Baking with Different Types of Flour

With so many types of flour to choose from-spelt flour, soy flour, quinoa flour, rice flour, organic bread flour and even gluten-free flour-your head may begin to spin. If you want your recipe to be a success, you'll need to understand what each type does and whether it's right for your recipe's need.

All-purpose flour is one of the most accessible and commonly used types of flour. You can buy bleached (i.e. white flour chemically bleached to reduce spoilage) or unbleached all-purpose flour. Bleached flour is good for pie crusts, cookies and pancakes, and unbleached flour is great for strudel, cream puffs and éclairs.

Whole-wheat flour is high in fiber and overall nutritional content, but it does not have the highest gluten level, meaning it is sometimes mixed with all-purpose or bread flour in recipes.

Bread flour is high in gluten and milled from hard wheat, which means it has a lot of protein, and is best for yeast products.

Pastry flour is used in more fragile cakes and other pastry products like pie crusts. Cake flour has a low gluten level and is usually used for angel food cakes and cookies. This flour is used when the desired effect is a texture that is tender or delicate.
       
Semolina is used to make some of the best high-quality pasta or white pasta. It's not bleached and is considered high protein flour.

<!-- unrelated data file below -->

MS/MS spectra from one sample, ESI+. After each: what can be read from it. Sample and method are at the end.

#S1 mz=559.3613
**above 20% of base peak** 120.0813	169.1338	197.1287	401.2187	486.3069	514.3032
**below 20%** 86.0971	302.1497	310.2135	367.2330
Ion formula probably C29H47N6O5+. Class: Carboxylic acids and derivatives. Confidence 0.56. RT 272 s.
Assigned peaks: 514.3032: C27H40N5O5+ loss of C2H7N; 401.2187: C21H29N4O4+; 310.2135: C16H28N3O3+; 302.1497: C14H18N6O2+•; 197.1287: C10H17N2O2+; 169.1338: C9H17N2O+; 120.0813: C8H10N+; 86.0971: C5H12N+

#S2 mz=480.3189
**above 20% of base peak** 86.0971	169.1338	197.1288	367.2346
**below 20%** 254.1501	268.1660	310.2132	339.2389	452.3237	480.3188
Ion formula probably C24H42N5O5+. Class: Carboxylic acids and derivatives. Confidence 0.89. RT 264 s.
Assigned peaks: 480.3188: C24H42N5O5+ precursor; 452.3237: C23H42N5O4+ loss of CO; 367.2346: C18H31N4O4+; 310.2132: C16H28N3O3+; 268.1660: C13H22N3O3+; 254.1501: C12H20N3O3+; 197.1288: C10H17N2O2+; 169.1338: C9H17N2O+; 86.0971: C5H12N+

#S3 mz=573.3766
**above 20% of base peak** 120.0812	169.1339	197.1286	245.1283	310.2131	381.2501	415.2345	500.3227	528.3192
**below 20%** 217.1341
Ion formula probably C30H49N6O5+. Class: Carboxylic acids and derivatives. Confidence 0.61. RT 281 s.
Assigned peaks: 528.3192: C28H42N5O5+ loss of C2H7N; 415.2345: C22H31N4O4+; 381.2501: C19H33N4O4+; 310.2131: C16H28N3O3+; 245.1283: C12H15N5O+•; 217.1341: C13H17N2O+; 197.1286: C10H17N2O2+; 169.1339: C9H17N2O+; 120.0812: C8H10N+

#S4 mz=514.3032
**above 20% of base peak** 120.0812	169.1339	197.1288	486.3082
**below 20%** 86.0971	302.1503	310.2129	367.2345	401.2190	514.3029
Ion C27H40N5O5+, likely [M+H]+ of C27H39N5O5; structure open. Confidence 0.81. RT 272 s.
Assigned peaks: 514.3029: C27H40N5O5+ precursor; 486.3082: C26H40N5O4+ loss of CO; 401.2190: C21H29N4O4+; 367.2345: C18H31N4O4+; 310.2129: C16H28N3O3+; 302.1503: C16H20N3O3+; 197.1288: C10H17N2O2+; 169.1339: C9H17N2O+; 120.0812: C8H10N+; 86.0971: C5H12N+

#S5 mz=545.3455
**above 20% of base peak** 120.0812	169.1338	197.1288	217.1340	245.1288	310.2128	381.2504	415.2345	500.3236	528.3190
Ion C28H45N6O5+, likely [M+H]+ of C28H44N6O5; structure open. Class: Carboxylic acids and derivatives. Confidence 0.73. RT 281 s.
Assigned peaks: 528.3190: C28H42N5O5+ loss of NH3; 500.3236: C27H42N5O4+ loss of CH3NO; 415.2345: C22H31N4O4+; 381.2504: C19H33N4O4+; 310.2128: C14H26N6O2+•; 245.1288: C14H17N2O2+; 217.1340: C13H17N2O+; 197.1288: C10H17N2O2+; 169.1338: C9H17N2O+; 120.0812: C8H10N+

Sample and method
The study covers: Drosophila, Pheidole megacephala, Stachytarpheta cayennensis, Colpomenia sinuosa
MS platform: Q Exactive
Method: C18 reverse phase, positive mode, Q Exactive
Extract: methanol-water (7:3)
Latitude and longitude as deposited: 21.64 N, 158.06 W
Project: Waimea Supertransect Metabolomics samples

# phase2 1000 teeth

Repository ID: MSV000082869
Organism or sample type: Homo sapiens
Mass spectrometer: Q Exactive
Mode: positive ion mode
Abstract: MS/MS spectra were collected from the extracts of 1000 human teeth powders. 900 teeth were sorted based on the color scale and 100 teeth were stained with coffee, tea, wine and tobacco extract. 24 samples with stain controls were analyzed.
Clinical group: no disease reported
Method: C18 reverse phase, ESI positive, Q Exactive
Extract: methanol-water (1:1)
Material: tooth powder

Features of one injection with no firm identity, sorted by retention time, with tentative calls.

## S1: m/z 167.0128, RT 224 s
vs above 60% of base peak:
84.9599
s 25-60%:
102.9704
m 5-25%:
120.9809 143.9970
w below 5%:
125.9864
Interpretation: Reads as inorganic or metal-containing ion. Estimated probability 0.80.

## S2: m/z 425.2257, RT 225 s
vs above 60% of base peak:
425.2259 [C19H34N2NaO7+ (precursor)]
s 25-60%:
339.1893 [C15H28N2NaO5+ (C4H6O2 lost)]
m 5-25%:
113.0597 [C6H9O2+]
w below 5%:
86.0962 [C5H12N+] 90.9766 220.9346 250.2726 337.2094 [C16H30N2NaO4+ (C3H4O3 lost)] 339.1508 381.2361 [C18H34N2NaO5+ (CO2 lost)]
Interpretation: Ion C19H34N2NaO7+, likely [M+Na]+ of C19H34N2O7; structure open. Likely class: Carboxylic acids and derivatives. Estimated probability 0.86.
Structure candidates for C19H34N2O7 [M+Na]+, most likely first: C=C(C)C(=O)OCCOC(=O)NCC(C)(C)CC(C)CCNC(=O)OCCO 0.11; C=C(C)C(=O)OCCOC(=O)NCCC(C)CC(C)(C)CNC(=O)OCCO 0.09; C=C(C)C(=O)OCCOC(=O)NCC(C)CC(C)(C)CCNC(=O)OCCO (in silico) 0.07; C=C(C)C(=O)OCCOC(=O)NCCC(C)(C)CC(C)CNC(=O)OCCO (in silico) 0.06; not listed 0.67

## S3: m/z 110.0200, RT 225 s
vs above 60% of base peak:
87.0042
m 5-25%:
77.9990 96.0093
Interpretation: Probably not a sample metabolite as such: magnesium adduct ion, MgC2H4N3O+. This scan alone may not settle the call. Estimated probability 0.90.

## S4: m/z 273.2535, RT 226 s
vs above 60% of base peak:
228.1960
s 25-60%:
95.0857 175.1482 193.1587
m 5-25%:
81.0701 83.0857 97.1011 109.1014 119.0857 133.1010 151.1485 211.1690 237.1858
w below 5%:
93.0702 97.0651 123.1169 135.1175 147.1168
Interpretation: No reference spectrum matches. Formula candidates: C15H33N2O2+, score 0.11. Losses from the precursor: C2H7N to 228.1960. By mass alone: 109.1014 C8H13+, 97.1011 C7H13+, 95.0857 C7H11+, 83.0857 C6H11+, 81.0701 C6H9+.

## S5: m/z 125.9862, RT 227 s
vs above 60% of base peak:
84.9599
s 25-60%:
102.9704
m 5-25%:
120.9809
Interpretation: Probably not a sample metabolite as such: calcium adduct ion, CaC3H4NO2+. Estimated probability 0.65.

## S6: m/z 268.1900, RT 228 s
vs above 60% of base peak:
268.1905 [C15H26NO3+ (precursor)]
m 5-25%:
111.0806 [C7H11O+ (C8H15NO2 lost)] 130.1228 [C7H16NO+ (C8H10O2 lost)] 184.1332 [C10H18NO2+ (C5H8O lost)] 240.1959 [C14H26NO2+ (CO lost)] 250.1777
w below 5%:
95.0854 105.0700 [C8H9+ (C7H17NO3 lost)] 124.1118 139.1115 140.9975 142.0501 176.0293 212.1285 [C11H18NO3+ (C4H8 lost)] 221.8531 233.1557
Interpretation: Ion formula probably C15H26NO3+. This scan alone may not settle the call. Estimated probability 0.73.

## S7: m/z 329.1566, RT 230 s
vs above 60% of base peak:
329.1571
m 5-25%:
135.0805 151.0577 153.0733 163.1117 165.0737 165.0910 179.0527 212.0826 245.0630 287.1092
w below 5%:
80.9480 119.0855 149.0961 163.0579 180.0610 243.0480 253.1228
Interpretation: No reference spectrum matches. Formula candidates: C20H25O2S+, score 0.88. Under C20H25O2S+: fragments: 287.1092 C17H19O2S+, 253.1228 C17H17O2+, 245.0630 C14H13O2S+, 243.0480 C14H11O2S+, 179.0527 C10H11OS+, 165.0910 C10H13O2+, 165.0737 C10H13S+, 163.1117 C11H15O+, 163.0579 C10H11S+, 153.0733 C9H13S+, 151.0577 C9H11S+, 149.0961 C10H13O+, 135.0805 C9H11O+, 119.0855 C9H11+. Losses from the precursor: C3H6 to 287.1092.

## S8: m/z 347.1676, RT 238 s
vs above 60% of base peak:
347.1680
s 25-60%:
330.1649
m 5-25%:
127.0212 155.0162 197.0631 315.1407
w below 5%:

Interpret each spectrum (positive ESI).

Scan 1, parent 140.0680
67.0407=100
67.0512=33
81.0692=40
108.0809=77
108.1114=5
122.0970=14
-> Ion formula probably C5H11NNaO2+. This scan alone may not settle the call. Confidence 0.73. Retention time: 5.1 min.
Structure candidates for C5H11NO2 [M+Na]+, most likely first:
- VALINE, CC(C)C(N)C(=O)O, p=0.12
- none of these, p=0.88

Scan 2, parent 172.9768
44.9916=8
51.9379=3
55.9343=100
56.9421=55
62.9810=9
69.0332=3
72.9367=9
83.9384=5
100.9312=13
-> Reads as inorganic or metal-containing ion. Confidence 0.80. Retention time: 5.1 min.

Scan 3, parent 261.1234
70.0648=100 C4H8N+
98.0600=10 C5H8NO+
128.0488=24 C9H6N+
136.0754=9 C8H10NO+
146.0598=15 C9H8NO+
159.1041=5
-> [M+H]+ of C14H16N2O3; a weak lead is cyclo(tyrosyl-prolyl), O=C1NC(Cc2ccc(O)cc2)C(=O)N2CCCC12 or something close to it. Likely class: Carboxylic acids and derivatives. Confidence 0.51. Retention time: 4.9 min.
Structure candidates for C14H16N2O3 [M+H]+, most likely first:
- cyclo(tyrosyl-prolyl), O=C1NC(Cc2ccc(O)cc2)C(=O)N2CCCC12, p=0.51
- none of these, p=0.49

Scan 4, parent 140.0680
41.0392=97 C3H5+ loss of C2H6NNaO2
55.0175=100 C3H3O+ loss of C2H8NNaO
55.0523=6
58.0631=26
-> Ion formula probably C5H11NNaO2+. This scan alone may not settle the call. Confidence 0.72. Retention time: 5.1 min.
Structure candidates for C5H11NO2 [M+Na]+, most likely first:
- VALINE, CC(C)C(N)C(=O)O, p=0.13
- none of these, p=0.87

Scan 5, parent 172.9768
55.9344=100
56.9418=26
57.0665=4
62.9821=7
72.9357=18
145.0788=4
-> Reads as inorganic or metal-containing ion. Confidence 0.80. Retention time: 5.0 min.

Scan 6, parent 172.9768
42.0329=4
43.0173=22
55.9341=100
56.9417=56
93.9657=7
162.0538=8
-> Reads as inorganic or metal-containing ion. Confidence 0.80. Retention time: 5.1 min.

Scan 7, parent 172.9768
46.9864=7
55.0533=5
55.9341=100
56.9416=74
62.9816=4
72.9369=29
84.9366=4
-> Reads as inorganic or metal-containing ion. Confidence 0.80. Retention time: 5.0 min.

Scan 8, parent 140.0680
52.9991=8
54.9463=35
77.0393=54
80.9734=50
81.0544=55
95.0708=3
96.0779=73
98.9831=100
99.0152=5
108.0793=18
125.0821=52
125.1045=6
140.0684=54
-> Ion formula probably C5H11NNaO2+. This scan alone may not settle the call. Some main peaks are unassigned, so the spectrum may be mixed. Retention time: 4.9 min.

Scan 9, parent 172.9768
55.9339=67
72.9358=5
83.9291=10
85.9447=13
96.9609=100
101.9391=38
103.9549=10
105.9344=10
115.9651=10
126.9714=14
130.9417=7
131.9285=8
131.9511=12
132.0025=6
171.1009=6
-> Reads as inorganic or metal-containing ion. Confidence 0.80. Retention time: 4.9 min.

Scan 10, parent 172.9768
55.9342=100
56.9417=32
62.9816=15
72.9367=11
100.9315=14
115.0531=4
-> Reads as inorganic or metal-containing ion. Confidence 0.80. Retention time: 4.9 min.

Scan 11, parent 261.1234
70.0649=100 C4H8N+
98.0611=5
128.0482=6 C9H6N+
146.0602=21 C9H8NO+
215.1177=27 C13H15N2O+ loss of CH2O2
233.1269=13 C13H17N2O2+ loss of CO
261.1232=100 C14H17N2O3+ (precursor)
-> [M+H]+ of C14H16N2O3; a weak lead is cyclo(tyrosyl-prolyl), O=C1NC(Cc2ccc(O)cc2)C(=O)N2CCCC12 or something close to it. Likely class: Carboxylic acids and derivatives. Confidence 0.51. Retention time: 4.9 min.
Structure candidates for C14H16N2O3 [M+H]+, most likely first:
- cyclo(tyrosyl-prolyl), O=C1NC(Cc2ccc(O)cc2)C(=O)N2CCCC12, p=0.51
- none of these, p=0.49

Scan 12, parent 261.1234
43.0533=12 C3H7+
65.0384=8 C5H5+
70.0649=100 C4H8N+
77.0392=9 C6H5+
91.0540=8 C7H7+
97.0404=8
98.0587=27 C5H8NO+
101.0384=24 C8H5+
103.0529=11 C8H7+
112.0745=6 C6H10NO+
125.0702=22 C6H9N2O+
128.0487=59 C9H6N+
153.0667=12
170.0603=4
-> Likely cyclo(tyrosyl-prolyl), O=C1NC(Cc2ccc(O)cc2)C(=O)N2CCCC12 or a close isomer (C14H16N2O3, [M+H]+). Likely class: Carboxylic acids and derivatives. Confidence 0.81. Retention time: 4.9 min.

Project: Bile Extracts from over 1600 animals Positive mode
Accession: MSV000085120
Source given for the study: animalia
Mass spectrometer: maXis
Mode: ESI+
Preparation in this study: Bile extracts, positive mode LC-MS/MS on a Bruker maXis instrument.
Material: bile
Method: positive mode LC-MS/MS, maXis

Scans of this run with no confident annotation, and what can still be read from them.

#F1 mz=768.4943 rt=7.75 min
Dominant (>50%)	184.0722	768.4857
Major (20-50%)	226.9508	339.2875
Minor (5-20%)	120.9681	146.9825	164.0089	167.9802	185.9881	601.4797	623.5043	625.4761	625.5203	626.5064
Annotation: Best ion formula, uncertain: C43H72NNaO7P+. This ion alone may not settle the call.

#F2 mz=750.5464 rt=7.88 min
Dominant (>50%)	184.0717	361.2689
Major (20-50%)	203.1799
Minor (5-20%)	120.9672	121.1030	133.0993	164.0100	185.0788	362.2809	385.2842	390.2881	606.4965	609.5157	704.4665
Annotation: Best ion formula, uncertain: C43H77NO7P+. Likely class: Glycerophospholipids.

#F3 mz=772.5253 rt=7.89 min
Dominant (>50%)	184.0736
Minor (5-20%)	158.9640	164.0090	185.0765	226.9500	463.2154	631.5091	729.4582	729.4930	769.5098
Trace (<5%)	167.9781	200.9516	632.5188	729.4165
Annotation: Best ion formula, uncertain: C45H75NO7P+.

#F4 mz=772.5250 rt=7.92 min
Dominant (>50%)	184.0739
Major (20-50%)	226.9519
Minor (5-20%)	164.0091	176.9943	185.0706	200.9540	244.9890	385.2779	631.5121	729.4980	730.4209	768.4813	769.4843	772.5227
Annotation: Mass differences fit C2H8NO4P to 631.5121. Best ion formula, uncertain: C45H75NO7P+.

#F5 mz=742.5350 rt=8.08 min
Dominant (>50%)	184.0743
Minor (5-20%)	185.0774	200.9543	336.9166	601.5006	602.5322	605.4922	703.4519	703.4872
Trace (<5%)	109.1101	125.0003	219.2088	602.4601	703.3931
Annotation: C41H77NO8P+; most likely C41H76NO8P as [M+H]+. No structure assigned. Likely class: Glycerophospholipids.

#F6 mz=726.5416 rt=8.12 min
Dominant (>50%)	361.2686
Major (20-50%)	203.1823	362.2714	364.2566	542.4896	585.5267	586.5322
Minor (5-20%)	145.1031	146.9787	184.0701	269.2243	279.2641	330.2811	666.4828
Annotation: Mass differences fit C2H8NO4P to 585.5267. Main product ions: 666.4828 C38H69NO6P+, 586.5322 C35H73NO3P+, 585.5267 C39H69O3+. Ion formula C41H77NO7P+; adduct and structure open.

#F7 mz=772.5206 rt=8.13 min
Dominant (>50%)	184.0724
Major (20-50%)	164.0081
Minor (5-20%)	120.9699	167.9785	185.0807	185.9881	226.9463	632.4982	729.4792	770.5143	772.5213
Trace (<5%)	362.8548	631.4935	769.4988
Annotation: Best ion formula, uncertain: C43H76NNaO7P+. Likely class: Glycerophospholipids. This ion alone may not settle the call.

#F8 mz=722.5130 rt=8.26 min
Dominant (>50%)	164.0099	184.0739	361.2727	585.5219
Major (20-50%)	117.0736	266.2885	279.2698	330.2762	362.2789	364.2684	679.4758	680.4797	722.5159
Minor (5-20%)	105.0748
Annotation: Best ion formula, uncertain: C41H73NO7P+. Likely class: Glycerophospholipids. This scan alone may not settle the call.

Durum flour has the highest protein content of any flour and has the least starch. This flour is great for stretching, expanding and making pasta.

Gluten flour is white flour mixed with wheat protein. This type of flour has a high percentage of gluten in it - anywhere from 35 to 80% - and is used in such products as bagels and pizza.  

Enriched all-purpose flour has iron and Vitamin B added to the whole wheat flour. Bolted flour is a whole grain flour with the majority of its bran sifted away. It is also called 20% flour because this is usually the amount of bran left.

Instant flour is exactly what its name sounds like: an easy-to-use flour that mixes quickly and helps produce lump-free batters. Self-rising flour already has baking powder and salt added. Its disadvantage is its weakness to humidity.

Generally, you can substitute one flour for another but it depends on your intended product. You can use wheat flour for bleached flour if the product is a cake, but if you were baking bread, you'd want a flour with a high protein or gluten count. Ultimately, your recipe should explain or mention substitutions.

Related Life123 Articles

If you are new to baking recipes, it is important not only to read up on measurements and baking cookware but it is also equally important to practice your craft. Baking is like any sport or hobby: The more you do it, the better you will become.

Learning how to bake can be a daunting process, but it does not have to reduce a grown adult to tears. The key is to know the basics of baking before you dive in. 

Frequently Asked Questions on Ask.com
More Related Life123 Articles

Whether you're a novice baker or a well-seasoned pro, you'll want to stock your kitchen with essential baking supplies. Start with the basics: measuring tool, mixing equipment and a varied assortment of quality bakeware for the goods you bake the most.

The word "soufflé" strikes fear in the hearts of both professional chefs and home cooks. Fortunately for anyone who desires to attempt a soufflé, they are not nearly as difficult as many people would have you believe.

Baking substitutions can change the taste, texture and appearance of your baked goods, so start by understanding what purpose the original recipe ingredients have in the baking process so you can make the best substitutions for whatever you're making.

© 2014 Life123, Inc. All rights reserved. An IAC Company